This points to what I might call an over-reliance on data, which can be damaging for publishers. That’s what Maris Kreizman suggests in her excellent New York Times piece, “An Algorithm Isn’t Always the Answer.” In a past life, Kreizman worked as a book editor at a data-centric publishing company. In response to a question she once fielded about how she determines which books are worth publishing, she said, “Picking a great book is about going with your gut. It’s all in the read.” Reflecting on this, she writes, “The best things in life are unquantifiable.”

That, too, has been my experience. Not all technological advancements result in improvements to products and services  —  especially art. If we rely entirely on filters, we risk missing out on some of the experiences we find most meaningful.

Still, Wattpad’s massive audience makes its publishing platform worth exploring for self-published authors because big things do happen there. Take, for instance, the story of Katarina Tonks, who started writing on Wattpad when she was 14. Tonks’s most popular story, “Death Is My BFF,” received over 62 million reads on Wattpad. It got the attention of film and television producers, and a SyFy series based on the book is in development.

As with anything, neither Wattpad’s online platform nor its publishing division is for every author. But it marks another interesting development in the publishing world, and it’s worth taking notice.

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Steven Spatz is a writer, marketer, and the President of BookBaby, the nation’s leading self publishing services company. Spatz’s professional writing career began at age 13, paid by the word to bang out little league baseball game stories on an ancient manual typewriter for southern Oregon weekly newspapers. His journalism career continued after graduation from the University of Oregon at several daily newspapers in Oregon. When his family took over a direct marketing food business, Spatz redirected his writing and design skills into producing catalogs. The Pinnacle Orchards catalog was named "Best Food Catalog," received dozens of other national awards, and the business grew into one of the nation’s largest gourmet fruit gift businesses. After the company was sold, Spatz continued his direct marketing career with Fortune 500 companies including Mattel and Hasbro. He joined AVL Digital in 2004 to lead the direct-to-consumer marketing teams for music industry-leading brands Disc Makers, Oasis, and CD Baby. After serving as Chief Marketing Officer, Spatz was tapped to lead the company’s new publishing division in late 2014. In 2019, the AVL Digital Management team purchased the New Jersey brands, including BookBaby. The company is headquartered in Pennsauken, NJ (just outside Philadelphia, PA) and meets the printed book and eBook needs of thousands of self-publishing authors around the globe. Spatz lives in Glenside, PA with his two children, a demented cat, and some well-used bicycles. Steven loves to hear from authors, editors, and publishers in the BookBaby community with tales of publishing trials and triumphs. To tell him your story, write to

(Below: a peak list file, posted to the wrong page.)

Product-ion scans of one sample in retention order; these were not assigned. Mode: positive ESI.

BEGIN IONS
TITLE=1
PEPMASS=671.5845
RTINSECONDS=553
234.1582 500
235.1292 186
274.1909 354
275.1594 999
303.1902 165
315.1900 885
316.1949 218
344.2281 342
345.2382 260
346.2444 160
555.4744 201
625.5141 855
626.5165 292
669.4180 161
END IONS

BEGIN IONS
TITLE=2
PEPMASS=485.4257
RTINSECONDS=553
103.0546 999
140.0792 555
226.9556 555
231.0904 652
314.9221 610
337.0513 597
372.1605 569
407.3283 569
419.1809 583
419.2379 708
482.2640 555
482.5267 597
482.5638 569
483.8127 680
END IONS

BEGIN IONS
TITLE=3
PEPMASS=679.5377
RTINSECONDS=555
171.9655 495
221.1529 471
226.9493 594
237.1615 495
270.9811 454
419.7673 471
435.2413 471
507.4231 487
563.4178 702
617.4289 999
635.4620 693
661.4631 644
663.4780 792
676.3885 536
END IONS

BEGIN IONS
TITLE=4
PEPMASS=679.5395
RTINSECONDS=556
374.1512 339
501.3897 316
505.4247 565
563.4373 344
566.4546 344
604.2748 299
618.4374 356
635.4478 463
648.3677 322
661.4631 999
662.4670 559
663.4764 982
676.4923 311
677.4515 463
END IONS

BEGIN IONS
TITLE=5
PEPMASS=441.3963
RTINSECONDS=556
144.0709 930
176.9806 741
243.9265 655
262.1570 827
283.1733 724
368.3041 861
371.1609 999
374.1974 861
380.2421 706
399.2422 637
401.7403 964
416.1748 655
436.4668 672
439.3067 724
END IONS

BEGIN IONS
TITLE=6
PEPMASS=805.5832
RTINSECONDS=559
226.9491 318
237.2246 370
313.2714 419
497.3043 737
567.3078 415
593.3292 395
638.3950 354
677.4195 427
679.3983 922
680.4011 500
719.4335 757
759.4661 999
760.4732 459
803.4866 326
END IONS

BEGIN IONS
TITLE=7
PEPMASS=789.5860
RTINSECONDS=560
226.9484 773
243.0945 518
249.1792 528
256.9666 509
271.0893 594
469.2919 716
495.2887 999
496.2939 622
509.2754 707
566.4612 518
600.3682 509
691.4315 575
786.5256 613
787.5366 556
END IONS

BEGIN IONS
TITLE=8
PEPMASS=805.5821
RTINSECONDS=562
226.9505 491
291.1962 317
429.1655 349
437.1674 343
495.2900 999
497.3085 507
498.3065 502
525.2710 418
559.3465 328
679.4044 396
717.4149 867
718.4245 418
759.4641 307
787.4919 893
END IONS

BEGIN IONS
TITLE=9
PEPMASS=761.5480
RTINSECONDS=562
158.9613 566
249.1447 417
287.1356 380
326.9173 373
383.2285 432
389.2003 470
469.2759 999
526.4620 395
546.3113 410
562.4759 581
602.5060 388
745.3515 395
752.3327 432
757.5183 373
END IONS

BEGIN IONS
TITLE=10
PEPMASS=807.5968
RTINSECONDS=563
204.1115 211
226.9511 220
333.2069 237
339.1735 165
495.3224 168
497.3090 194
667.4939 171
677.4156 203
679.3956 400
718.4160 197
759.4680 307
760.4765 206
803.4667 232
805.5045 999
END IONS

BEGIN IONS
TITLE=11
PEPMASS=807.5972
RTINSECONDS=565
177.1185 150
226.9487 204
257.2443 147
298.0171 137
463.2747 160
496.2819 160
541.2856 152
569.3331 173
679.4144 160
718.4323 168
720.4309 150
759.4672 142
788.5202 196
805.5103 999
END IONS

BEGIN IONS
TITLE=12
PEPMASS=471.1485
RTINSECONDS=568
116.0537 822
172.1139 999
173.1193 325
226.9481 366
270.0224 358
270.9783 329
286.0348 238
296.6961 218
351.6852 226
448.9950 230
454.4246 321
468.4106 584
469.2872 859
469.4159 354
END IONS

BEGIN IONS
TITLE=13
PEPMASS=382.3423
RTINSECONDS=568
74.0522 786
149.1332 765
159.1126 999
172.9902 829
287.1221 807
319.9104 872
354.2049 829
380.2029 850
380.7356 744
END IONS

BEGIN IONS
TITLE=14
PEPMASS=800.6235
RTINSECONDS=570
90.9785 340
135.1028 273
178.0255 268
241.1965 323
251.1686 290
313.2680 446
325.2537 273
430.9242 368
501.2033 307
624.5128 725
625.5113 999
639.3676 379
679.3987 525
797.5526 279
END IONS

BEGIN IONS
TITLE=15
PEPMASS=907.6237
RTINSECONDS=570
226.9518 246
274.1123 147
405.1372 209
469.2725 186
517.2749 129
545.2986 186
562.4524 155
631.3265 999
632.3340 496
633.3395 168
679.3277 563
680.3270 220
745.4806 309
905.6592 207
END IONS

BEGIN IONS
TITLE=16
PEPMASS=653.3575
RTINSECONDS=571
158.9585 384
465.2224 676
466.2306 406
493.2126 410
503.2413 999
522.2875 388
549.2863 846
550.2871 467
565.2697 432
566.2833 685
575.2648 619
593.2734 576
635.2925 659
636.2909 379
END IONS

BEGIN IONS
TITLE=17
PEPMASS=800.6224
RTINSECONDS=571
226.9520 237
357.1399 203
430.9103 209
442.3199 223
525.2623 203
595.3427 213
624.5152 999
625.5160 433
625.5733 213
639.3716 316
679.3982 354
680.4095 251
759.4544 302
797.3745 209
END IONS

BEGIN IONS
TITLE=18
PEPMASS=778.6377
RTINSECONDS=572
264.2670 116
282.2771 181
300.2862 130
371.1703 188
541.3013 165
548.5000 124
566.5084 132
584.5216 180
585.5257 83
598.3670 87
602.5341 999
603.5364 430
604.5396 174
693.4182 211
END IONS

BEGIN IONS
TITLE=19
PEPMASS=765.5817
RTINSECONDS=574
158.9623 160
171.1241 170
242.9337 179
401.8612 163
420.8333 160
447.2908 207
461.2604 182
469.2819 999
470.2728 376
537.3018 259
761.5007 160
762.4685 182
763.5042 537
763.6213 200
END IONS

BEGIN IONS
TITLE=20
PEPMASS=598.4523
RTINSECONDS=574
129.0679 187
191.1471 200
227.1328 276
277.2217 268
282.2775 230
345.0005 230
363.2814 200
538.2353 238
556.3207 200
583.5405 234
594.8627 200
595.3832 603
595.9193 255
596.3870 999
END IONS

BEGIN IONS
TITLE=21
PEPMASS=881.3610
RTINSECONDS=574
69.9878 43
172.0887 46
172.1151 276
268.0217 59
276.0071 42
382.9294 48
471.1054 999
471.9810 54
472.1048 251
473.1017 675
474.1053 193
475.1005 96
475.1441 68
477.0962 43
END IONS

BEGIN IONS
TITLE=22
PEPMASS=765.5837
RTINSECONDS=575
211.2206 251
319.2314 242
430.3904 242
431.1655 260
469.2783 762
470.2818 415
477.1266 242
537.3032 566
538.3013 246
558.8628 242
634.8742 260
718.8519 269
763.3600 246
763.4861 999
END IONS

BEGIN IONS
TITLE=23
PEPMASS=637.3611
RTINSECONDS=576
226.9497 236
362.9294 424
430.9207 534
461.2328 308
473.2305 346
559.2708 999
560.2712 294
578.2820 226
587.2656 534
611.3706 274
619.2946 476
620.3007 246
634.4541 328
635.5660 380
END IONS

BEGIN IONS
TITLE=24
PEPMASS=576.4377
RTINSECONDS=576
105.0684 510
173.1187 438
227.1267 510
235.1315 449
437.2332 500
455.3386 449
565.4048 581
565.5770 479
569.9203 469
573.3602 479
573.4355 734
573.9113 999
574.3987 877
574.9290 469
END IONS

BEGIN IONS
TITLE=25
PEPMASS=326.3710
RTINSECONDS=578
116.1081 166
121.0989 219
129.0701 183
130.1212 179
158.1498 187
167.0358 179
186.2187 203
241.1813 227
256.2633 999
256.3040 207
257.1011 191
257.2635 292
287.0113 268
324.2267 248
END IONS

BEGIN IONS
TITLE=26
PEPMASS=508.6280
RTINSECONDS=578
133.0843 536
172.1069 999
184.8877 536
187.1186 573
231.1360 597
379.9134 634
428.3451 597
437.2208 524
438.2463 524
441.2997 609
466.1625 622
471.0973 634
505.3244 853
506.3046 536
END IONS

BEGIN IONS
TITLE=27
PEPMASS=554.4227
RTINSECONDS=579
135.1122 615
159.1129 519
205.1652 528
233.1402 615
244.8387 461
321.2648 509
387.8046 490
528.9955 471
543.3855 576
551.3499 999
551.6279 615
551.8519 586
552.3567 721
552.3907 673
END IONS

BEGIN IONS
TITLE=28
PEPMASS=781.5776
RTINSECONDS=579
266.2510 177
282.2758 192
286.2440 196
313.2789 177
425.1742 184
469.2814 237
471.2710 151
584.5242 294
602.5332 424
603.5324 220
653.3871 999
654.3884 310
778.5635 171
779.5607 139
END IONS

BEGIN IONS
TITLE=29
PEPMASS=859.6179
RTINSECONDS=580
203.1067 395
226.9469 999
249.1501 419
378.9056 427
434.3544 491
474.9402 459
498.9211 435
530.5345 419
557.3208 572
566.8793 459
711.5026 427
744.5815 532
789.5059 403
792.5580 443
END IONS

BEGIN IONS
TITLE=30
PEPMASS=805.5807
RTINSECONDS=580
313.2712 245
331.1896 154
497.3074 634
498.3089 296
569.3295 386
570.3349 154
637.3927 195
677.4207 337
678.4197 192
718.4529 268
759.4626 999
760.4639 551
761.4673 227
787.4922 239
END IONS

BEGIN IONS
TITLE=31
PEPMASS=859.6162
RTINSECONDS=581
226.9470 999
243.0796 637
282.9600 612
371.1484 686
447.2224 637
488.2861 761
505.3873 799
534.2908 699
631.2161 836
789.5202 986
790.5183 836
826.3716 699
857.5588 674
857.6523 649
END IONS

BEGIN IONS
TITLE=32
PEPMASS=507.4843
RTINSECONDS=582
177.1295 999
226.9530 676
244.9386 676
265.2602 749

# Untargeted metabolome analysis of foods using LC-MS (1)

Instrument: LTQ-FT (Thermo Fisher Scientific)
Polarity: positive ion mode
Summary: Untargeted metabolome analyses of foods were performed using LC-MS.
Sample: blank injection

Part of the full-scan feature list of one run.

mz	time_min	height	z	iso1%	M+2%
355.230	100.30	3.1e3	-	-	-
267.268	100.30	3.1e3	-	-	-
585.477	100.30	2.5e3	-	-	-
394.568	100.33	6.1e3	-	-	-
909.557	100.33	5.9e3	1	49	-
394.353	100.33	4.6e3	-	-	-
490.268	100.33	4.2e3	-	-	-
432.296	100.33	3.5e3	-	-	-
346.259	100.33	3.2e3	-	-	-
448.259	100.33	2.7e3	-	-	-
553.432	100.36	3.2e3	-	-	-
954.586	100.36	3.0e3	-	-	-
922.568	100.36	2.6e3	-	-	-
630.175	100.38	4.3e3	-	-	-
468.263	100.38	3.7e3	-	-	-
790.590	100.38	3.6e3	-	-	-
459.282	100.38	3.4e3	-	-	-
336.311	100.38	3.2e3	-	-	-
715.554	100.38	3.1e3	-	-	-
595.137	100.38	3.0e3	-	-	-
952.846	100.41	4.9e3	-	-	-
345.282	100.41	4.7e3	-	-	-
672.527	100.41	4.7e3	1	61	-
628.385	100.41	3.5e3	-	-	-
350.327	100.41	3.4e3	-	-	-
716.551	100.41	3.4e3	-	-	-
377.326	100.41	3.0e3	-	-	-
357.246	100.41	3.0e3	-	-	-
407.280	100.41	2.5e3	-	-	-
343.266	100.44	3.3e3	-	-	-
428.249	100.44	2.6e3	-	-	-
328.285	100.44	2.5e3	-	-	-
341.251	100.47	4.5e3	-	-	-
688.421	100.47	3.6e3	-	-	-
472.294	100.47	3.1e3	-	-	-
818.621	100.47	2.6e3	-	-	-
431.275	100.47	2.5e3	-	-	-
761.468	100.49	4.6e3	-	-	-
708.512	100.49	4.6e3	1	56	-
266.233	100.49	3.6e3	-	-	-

1. Has BOOKBABY ever considered offering an AGENT service for books it prints and believes could (and should) reach a larger audience than is possible through independent publishing, and by so doing, offer a TRADITIONAL form of publishing as well?